Portal Sites for Lawyers
Lawcommerce.com (www.lawcommerce. com) is a bulletin board that not only offers practical information on a variety of subjects but also addresses the purchasing needs of lawyers. Through this portal site, many different products and services may be purchased online. For example, lawcommerce.com has a relationship with Office Depot, and all their products are available; you can also purchase travel services there. The charter members of this site include many of the top law firms in the country, and based on their collective purchasing power, the small firm and sole practitioner may be able to buy at competitive prices. In situations such as this, however, it is always buyer beware! Make sure you know what you want and what the going prices are for any product or service in order to determine whether you are getting a "deal." The lawcommerce.com site also includes many forms and agreements used by lawyers in their daily practice. And there is a special forum for sole and small firm practitioners. Check it out; it’s a growing website.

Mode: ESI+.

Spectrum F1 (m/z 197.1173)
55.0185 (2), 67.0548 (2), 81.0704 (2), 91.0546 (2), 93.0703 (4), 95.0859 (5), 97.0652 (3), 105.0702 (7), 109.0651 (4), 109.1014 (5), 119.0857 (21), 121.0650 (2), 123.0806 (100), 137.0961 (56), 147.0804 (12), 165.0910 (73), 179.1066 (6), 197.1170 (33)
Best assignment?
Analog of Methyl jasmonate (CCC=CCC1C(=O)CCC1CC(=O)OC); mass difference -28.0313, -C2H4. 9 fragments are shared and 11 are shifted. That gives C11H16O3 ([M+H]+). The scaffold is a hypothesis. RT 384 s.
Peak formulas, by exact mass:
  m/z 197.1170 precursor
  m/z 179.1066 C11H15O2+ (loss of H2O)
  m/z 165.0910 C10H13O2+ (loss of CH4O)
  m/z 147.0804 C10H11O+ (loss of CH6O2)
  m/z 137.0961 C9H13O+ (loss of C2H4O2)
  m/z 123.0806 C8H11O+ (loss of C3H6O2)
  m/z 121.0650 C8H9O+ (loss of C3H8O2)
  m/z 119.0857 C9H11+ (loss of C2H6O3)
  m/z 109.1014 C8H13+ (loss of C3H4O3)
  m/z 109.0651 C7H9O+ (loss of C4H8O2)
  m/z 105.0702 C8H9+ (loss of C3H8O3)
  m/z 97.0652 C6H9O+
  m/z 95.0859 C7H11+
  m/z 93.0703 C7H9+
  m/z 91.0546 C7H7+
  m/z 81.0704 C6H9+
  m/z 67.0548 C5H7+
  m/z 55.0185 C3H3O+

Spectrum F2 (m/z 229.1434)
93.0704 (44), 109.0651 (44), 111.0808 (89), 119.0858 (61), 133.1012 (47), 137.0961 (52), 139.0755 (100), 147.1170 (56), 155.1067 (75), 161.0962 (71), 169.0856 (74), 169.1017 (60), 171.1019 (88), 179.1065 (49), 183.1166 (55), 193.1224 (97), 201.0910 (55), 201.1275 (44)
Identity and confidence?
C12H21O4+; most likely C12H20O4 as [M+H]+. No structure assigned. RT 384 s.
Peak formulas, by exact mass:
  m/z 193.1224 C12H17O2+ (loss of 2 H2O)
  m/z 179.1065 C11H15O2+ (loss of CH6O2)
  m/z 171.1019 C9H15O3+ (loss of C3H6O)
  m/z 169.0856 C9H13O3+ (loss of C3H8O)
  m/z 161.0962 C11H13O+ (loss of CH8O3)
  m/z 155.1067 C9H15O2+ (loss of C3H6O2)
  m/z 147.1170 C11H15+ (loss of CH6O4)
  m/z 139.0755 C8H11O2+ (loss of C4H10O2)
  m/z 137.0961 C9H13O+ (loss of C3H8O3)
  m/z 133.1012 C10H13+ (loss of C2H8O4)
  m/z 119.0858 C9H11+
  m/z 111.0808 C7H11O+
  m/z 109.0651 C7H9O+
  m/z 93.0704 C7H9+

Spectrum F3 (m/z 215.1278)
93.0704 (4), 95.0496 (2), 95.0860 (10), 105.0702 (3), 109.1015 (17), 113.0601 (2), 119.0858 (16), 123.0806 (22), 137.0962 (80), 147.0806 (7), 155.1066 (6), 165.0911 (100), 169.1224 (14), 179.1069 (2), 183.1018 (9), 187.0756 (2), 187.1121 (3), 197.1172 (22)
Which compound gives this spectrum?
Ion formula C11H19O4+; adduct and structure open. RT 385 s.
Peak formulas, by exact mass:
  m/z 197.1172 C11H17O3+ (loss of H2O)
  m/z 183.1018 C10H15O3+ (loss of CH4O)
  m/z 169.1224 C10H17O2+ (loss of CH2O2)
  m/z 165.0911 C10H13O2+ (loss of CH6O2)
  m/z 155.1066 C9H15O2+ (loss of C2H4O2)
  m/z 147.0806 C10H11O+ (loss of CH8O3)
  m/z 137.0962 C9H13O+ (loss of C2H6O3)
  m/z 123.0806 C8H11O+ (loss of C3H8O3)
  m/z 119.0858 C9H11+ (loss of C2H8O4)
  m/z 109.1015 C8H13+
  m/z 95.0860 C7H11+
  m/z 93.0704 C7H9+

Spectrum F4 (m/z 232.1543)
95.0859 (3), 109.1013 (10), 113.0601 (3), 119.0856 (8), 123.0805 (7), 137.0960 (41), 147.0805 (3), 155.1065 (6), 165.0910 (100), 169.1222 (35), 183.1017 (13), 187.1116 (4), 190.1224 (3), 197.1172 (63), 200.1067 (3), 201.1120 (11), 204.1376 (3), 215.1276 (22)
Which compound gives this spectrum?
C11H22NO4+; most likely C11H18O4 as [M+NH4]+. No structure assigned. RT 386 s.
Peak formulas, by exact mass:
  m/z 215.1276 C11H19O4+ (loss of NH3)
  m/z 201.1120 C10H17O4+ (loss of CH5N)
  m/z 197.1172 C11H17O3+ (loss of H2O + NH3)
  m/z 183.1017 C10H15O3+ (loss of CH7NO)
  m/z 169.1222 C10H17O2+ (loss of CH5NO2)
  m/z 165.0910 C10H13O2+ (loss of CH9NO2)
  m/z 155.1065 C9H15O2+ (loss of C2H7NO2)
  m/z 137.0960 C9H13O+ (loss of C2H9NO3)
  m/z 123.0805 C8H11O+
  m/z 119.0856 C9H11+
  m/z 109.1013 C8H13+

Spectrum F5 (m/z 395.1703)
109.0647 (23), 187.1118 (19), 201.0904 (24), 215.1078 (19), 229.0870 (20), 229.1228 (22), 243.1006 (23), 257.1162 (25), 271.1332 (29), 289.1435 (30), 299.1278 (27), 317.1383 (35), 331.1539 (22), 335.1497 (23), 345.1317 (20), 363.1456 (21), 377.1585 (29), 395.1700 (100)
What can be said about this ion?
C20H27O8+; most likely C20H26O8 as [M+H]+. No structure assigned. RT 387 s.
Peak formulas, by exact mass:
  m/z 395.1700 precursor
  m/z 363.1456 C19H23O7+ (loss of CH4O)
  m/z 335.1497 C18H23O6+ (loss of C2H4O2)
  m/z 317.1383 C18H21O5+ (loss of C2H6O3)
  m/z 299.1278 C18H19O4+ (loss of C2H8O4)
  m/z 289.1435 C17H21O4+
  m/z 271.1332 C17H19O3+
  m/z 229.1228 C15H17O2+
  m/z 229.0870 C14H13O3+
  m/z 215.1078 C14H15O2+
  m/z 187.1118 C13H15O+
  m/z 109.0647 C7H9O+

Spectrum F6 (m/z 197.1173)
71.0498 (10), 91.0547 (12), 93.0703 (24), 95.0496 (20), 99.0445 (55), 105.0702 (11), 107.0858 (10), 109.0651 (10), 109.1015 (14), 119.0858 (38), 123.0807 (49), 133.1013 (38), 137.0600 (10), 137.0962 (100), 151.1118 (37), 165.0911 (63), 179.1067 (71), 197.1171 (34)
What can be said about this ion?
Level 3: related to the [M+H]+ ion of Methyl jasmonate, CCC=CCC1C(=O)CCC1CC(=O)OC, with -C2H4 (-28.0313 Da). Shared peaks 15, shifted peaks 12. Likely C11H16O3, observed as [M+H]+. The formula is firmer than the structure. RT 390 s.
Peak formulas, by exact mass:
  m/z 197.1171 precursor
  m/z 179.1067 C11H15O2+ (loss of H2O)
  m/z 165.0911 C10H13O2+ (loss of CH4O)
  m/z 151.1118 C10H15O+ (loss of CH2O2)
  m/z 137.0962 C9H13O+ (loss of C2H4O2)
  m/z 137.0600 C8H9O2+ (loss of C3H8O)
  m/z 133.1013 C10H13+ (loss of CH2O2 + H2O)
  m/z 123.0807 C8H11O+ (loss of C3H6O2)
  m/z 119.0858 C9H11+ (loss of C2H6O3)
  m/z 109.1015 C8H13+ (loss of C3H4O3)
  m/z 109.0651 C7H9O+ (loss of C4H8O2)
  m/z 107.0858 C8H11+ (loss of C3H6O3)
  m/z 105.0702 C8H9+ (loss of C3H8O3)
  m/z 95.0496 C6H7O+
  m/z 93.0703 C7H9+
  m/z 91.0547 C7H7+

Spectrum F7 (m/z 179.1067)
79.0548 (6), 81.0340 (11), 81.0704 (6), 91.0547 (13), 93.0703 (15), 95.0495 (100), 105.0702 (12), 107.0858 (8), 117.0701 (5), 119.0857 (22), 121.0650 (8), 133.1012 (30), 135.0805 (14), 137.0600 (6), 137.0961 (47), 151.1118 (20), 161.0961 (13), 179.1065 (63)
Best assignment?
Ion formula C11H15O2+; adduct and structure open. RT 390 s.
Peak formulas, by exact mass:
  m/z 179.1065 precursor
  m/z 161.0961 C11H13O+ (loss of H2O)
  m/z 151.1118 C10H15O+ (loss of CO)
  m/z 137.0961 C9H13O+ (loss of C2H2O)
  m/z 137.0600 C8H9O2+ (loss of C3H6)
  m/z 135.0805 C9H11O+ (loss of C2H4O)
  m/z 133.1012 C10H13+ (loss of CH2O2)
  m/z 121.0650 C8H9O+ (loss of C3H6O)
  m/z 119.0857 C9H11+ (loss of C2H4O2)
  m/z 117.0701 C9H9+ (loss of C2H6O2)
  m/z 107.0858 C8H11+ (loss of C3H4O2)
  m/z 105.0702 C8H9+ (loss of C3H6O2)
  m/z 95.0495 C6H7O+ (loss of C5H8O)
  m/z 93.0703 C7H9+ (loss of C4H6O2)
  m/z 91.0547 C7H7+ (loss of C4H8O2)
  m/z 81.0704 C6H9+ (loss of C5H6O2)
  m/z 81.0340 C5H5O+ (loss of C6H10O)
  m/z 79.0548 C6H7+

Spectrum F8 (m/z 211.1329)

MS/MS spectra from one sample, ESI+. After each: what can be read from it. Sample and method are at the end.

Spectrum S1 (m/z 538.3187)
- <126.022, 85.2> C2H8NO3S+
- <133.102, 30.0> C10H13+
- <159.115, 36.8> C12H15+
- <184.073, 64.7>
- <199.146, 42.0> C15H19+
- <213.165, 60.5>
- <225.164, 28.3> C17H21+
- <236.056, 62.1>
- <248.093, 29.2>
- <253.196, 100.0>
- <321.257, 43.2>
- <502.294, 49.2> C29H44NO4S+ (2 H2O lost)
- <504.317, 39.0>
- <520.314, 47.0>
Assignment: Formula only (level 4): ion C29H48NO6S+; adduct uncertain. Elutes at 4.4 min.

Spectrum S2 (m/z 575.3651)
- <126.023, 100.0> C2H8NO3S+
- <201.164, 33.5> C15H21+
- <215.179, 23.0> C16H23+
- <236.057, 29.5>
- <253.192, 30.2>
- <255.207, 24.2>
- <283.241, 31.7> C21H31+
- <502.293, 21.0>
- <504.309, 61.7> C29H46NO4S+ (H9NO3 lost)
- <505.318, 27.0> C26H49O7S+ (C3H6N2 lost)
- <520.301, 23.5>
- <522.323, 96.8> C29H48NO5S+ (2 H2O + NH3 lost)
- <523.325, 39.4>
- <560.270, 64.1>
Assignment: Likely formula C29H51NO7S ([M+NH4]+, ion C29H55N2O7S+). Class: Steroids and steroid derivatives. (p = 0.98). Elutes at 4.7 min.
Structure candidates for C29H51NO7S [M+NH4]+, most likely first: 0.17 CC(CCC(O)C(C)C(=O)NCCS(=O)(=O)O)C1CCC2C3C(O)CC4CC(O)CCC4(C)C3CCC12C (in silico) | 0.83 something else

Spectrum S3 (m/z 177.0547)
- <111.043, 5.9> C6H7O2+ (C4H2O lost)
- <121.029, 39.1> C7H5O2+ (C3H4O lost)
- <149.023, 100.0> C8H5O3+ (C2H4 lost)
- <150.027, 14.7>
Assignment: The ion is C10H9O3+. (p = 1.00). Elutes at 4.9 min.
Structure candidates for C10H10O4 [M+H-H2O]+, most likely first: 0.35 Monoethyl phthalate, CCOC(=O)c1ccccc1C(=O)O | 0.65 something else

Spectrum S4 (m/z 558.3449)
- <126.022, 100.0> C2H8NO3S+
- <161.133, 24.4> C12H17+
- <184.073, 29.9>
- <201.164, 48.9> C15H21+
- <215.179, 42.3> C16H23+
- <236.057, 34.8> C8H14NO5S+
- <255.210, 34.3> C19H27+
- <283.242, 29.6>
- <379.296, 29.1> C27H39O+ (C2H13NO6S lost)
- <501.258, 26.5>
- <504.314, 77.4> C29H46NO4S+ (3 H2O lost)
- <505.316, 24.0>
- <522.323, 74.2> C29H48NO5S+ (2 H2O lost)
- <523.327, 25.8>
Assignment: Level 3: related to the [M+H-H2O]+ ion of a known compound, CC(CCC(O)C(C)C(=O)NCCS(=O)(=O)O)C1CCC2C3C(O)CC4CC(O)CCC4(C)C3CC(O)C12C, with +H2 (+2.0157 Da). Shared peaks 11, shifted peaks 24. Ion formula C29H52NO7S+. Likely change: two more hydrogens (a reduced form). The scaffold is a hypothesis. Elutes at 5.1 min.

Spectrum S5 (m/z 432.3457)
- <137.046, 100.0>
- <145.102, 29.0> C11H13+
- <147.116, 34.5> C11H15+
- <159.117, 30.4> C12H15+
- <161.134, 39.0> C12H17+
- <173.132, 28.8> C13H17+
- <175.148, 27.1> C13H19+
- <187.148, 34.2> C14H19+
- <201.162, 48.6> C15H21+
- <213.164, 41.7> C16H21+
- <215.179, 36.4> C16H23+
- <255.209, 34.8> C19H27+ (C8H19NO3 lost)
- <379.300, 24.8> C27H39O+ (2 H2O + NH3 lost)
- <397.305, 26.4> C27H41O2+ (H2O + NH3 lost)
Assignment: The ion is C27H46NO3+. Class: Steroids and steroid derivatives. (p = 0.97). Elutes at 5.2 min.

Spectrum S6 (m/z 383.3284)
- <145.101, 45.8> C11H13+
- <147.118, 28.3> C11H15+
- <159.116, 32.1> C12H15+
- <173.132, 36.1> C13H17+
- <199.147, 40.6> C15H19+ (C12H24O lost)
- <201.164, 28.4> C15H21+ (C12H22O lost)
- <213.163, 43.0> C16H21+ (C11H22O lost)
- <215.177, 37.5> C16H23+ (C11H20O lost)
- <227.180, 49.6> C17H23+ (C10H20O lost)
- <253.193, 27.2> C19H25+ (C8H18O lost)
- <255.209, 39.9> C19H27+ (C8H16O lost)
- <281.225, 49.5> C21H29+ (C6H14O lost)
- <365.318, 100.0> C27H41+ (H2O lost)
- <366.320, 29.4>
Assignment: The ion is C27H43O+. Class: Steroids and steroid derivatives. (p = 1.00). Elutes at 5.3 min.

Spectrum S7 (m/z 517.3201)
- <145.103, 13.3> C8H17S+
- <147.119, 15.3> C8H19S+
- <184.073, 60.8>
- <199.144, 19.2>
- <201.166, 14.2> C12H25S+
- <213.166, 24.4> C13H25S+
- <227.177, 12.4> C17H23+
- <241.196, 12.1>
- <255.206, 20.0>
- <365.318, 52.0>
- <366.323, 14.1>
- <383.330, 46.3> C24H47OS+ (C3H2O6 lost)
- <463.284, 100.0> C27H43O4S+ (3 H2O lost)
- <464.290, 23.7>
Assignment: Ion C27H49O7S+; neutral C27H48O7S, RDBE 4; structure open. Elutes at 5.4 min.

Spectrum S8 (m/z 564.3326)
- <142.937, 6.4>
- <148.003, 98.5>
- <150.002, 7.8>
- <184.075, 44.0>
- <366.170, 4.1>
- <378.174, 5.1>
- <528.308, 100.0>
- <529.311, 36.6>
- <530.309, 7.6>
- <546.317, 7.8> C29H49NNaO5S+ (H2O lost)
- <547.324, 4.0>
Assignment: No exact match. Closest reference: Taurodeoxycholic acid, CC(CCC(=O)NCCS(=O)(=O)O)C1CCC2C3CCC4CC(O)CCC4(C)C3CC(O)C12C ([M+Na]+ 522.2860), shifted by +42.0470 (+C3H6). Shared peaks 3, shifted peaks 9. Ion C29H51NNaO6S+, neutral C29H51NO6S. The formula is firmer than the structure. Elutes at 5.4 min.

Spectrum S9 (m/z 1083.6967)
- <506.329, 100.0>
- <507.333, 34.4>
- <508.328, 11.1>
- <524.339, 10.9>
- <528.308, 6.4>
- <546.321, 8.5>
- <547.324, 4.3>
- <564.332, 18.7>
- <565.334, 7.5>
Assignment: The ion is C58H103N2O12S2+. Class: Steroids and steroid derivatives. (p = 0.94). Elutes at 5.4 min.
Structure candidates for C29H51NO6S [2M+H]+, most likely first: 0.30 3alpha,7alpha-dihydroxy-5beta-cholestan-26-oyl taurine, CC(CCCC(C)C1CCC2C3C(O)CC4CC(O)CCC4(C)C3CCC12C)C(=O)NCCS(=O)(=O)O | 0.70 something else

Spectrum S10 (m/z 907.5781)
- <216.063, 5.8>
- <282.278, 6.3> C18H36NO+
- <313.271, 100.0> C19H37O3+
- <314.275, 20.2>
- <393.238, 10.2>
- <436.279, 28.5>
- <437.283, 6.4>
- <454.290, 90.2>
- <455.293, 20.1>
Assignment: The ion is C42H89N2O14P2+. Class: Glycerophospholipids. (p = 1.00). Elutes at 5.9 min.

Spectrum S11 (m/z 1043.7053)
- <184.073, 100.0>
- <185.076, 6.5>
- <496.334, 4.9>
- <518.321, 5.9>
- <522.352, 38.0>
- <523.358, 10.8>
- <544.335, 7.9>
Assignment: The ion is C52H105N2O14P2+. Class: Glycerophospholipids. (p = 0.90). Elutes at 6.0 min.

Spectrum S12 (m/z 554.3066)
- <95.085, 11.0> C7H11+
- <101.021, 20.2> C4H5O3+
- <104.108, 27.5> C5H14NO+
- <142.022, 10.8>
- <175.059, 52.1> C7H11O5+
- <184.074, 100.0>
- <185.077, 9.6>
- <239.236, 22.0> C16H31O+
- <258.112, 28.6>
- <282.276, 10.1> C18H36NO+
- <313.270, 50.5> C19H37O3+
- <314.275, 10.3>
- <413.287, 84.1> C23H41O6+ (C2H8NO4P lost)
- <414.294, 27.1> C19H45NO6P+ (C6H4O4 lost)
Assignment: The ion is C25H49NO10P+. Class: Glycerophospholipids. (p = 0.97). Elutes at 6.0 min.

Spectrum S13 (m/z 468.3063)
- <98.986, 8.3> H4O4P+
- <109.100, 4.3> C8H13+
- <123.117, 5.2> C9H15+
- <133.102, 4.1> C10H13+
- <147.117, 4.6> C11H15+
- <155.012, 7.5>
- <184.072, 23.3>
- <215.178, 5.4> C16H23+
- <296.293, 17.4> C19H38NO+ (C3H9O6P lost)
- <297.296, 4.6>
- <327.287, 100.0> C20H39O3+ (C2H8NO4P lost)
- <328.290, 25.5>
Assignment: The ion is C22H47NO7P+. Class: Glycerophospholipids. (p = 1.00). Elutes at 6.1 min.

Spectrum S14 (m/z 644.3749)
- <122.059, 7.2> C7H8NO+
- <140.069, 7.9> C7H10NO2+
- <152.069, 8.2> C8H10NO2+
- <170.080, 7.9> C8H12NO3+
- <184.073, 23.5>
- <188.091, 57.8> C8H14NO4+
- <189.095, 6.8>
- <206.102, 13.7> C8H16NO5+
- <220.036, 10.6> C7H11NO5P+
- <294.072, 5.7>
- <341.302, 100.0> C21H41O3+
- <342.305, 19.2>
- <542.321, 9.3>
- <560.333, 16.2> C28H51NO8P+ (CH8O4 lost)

Other sites for lawyers to consider: www.lawoffice.com (a West Group site), www. martindale.com (owned by Lexis), and www.law.com (includes informative articles from another economically strong player in the legal community). In addition, West Group recently acquired www.findlaw.com, one of the most extensive sites on the Internet for lawyers. You can get there directly or by clicking on FindLaw from www.law.com.
In a recent column, I mentioned payroll services offered on the Internet. Another one to consider in this field is www.powerpay.com. And, for those who would like to learn more about the Internet and e-commerce, the Berkman Center for E-Commerce at Harvard Law School (www.cyber.law.harvard.edu) is offering leading-edge discussions about this aspect of the law. Topics include website design contracts, hosting and maintenance agreements, access provider liability, security and marketing, and rights of privacy.
Edward Poll, J.D., M.B.A., CMC, is a certified management consultant who coaches lawyers on practice development and increasing profits. He is the author of the new second edition of Attorney & Law Firm Guide to the Business of Law . He can be reached via e-mail at firstname.lastname@example.org.